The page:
Phillip Blond’s heralding of the “Red Tory Moment” has continued to generate debate, with Geoffrey Wheatcroft suggesting in the Financial Times that Blond’s argument is indicative of a sea change in British political thought, comparable to Thatcherism’s toppling of James Callaghan in 1978: “Will a Tory victory signal something deeper than just throwing the rascals out, one more failed government disposed of by the electorate? Previous cases of “Callaghan’s law” were not just shifts in public mood, they were the outcome of deeper intellectual currents. In the new issue of Prospect magazine, under the slightly irritating headline “The Red Tory Moment,” Phillip Blond suggests that another is now flowing and that the Tories should return to “the tradition of communitarian civic conservatism.” And Mr Cameron himself spoke at Davos about the need for “capitalism with a conscience.” These could be real developments, or opportunistic reaction to circumstances, or perhaps both.”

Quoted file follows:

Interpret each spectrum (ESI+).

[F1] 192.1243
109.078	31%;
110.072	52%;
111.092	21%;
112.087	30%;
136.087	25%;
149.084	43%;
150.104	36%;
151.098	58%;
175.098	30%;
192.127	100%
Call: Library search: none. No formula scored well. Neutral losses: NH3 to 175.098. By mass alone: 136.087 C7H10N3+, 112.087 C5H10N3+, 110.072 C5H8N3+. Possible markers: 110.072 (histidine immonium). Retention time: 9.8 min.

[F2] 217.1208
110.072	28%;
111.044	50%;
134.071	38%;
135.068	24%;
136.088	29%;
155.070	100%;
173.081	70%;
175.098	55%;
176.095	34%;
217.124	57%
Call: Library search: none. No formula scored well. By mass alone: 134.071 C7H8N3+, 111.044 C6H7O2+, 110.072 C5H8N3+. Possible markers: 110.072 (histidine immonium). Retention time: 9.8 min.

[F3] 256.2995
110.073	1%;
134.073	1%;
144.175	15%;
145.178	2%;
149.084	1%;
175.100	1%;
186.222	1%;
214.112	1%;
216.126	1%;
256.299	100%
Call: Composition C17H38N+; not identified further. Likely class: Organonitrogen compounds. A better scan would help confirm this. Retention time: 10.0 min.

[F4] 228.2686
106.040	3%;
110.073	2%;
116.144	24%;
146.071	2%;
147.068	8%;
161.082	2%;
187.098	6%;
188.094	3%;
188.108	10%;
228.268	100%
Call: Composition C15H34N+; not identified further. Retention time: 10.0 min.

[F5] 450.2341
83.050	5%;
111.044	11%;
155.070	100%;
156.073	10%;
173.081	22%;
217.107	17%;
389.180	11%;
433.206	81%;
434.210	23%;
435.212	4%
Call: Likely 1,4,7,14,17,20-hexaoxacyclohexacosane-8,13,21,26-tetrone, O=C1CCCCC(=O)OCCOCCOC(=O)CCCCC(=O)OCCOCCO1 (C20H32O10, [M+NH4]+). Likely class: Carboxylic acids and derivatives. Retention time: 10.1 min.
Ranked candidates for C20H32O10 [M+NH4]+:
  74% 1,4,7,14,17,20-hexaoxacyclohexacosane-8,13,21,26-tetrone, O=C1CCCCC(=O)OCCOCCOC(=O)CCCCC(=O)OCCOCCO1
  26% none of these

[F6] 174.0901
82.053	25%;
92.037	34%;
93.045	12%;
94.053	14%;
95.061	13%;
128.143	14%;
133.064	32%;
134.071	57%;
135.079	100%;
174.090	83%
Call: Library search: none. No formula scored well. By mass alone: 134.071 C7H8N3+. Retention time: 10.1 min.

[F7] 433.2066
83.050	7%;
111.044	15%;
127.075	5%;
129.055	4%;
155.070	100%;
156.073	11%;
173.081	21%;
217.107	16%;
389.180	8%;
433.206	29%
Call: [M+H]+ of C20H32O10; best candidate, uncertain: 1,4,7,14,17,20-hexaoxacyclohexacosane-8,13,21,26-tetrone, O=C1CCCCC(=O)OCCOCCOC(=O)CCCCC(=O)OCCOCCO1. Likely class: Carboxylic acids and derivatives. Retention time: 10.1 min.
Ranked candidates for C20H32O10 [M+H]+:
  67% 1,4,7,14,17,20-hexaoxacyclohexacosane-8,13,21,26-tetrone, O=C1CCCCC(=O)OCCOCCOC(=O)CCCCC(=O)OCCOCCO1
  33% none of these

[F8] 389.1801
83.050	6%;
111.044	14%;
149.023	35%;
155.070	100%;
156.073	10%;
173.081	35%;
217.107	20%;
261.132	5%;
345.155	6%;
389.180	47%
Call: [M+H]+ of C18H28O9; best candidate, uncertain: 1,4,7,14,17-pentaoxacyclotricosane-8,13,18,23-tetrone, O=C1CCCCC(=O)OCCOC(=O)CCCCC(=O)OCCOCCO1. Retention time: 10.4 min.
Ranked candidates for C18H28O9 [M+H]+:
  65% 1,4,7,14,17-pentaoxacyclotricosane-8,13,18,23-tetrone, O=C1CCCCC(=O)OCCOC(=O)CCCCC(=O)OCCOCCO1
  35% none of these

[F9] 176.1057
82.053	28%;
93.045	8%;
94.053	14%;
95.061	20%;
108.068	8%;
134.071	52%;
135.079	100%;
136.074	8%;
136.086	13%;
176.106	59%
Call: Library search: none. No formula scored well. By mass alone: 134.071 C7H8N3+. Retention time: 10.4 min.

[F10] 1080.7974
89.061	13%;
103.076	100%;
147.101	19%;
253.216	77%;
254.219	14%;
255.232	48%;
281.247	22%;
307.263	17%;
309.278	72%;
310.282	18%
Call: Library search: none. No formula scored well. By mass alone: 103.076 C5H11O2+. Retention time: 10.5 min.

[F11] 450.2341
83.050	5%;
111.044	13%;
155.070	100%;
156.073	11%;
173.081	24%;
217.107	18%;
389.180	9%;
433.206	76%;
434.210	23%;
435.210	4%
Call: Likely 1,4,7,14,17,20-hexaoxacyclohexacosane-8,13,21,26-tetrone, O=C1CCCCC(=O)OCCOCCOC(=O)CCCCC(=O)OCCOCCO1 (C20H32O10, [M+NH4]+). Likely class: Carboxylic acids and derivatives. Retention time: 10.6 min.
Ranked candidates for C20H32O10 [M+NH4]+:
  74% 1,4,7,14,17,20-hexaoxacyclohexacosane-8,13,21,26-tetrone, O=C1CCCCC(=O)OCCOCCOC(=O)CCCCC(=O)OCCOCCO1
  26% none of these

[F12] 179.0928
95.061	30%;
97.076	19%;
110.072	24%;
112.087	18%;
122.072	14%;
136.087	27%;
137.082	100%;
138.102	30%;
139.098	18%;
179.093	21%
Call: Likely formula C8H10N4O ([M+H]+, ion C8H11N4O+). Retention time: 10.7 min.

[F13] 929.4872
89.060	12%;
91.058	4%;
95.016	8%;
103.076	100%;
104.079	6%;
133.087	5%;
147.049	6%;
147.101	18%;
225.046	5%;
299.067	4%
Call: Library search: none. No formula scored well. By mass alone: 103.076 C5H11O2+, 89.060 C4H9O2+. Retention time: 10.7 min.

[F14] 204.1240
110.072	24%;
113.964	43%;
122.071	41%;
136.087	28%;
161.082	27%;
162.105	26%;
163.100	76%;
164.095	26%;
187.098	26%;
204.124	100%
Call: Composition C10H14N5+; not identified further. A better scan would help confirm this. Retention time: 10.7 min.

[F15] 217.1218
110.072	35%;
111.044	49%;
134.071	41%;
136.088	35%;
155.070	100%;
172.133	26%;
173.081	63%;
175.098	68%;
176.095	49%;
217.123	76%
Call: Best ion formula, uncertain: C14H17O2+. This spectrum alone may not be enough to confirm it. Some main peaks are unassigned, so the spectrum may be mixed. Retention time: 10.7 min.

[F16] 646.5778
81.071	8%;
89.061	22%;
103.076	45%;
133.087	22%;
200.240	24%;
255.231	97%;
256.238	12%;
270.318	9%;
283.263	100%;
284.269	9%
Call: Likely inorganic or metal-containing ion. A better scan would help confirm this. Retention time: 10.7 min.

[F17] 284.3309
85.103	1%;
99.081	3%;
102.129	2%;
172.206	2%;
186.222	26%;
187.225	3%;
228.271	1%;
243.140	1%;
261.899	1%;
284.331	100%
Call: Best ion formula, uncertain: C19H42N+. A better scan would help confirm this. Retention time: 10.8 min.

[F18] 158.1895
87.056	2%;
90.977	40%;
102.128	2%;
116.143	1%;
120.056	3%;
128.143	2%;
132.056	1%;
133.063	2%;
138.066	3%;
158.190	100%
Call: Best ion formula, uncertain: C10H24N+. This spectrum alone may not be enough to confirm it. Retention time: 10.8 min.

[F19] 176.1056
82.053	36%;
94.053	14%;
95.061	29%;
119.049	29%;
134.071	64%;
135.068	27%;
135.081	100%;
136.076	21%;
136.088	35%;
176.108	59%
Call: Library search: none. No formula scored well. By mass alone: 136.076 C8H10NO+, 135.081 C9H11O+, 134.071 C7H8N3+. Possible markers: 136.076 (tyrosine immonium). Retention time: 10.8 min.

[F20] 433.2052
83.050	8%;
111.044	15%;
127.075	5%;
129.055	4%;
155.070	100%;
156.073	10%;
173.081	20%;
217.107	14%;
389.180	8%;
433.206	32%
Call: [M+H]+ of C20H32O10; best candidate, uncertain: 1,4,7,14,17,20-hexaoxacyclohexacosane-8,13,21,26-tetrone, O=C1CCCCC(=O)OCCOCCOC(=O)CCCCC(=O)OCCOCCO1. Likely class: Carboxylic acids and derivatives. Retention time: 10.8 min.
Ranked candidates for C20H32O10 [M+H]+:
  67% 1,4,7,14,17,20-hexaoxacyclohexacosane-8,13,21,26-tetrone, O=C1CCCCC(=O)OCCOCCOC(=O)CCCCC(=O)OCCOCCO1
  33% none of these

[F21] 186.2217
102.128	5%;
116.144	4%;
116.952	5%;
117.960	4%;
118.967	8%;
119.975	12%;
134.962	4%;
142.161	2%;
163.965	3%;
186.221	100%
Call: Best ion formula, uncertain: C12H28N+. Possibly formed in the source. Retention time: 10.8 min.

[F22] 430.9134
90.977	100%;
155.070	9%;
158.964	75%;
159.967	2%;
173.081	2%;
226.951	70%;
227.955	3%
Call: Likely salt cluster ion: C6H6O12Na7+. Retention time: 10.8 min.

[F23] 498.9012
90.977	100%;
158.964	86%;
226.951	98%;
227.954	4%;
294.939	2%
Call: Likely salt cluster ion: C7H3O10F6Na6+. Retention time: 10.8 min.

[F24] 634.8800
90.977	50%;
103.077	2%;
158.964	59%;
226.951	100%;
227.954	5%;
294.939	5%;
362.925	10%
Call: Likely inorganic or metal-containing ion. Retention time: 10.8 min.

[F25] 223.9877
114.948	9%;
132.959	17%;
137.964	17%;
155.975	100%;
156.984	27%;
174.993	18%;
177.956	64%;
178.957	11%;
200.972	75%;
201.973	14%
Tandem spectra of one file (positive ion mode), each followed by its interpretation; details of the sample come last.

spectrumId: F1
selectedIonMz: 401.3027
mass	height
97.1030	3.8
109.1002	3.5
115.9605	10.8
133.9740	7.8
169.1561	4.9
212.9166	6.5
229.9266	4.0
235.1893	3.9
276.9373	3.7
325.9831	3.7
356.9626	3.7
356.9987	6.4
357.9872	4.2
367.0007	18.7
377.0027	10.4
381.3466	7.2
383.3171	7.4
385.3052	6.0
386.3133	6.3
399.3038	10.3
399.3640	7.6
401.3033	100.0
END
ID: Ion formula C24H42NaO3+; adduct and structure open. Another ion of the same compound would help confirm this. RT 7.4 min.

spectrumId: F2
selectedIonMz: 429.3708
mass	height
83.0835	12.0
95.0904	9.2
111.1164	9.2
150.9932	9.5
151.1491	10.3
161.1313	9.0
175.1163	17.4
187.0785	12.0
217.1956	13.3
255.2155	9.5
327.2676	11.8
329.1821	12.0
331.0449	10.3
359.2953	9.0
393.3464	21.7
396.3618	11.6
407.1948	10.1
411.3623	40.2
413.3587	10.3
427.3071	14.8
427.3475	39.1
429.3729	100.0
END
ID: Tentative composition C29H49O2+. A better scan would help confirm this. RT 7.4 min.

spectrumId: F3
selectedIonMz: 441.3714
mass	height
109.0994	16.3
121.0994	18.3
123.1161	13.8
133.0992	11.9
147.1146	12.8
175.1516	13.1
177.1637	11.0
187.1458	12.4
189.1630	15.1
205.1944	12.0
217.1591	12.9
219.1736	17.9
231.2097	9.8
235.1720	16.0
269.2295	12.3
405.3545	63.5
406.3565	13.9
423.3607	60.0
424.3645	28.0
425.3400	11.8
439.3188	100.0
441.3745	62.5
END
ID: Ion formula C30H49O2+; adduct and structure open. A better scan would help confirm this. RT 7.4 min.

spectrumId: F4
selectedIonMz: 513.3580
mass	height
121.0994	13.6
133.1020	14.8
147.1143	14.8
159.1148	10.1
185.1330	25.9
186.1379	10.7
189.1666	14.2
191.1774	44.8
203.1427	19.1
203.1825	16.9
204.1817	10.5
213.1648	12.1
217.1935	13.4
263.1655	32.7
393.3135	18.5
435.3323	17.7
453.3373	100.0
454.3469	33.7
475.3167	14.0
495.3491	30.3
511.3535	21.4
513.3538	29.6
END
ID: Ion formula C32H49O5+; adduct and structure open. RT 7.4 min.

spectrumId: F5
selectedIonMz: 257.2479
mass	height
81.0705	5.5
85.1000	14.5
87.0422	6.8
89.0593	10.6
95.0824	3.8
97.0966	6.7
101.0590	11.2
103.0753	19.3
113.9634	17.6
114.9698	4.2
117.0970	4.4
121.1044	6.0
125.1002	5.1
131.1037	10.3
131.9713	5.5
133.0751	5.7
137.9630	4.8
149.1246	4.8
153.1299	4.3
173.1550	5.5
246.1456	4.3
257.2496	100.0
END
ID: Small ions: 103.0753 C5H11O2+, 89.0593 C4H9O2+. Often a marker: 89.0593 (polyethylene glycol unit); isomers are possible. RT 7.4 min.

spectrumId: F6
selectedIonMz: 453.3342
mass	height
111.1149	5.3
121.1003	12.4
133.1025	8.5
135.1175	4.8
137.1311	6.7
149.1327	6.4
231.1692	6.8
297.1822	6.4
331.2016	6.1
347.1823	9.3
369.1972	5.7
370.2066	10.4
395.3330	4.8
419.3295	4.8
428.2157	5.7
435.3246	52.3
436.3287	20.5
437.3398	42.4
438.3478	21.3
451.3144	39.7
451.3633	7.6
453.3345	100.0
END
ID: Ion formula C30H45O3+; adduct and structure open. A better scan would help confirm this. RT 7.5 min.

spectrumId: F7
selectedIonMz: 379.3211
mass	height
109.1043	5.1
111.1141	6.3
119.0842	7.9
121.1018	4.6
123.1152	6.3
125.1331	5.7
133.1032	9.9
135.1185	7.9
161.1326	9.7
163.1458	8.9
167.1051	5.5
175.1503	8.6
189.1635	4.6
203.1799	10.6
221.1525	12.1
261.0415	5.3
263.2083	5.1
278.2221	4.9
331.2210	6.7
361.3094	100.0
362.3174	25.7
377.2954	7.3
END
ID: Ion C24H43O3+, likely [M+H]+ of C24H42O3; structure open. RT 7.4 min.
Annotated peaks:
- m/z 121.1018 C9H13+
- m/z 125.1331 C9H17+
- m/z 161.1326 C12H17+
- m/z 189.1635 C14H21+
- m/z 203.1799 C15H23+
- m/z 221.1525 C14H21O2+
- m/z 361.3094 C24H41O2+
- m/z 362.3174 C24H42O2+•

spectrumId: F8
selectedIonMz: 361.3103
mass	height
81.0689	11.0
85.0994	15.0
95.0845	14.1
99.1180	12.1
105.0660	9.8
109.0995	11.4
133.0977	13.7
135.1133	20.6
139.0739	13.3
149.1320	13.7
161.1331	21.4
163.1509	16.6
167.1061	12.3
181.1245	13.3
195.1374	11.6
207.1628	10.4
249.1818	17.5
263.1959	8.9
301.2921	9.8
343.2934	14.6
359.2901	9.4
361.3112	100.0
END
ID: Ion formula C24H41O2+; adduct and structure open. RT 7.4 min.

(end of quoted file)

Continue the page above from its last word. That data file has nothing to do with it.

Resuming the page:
Of course, at Prospect we would suggest that the “Red Tory” headline was an accurate and pertinent appraisal of Blond’s argument, rather than being irritating. Nonetheless, Wheatcroft went on to echo Blond’s call for a return to Burke’s radical conservatism:
The real prize may go to the party and leader who can defend free markets and free trade in terms of the greatest good of the greatest number while reminding us that there is such a thing as society, that it begins with little platoons, that we are selfish and selfless at once but that self-interest can always be enlightened. Come to think of it, that was what Hume, Smith and Burke were saying a while ago.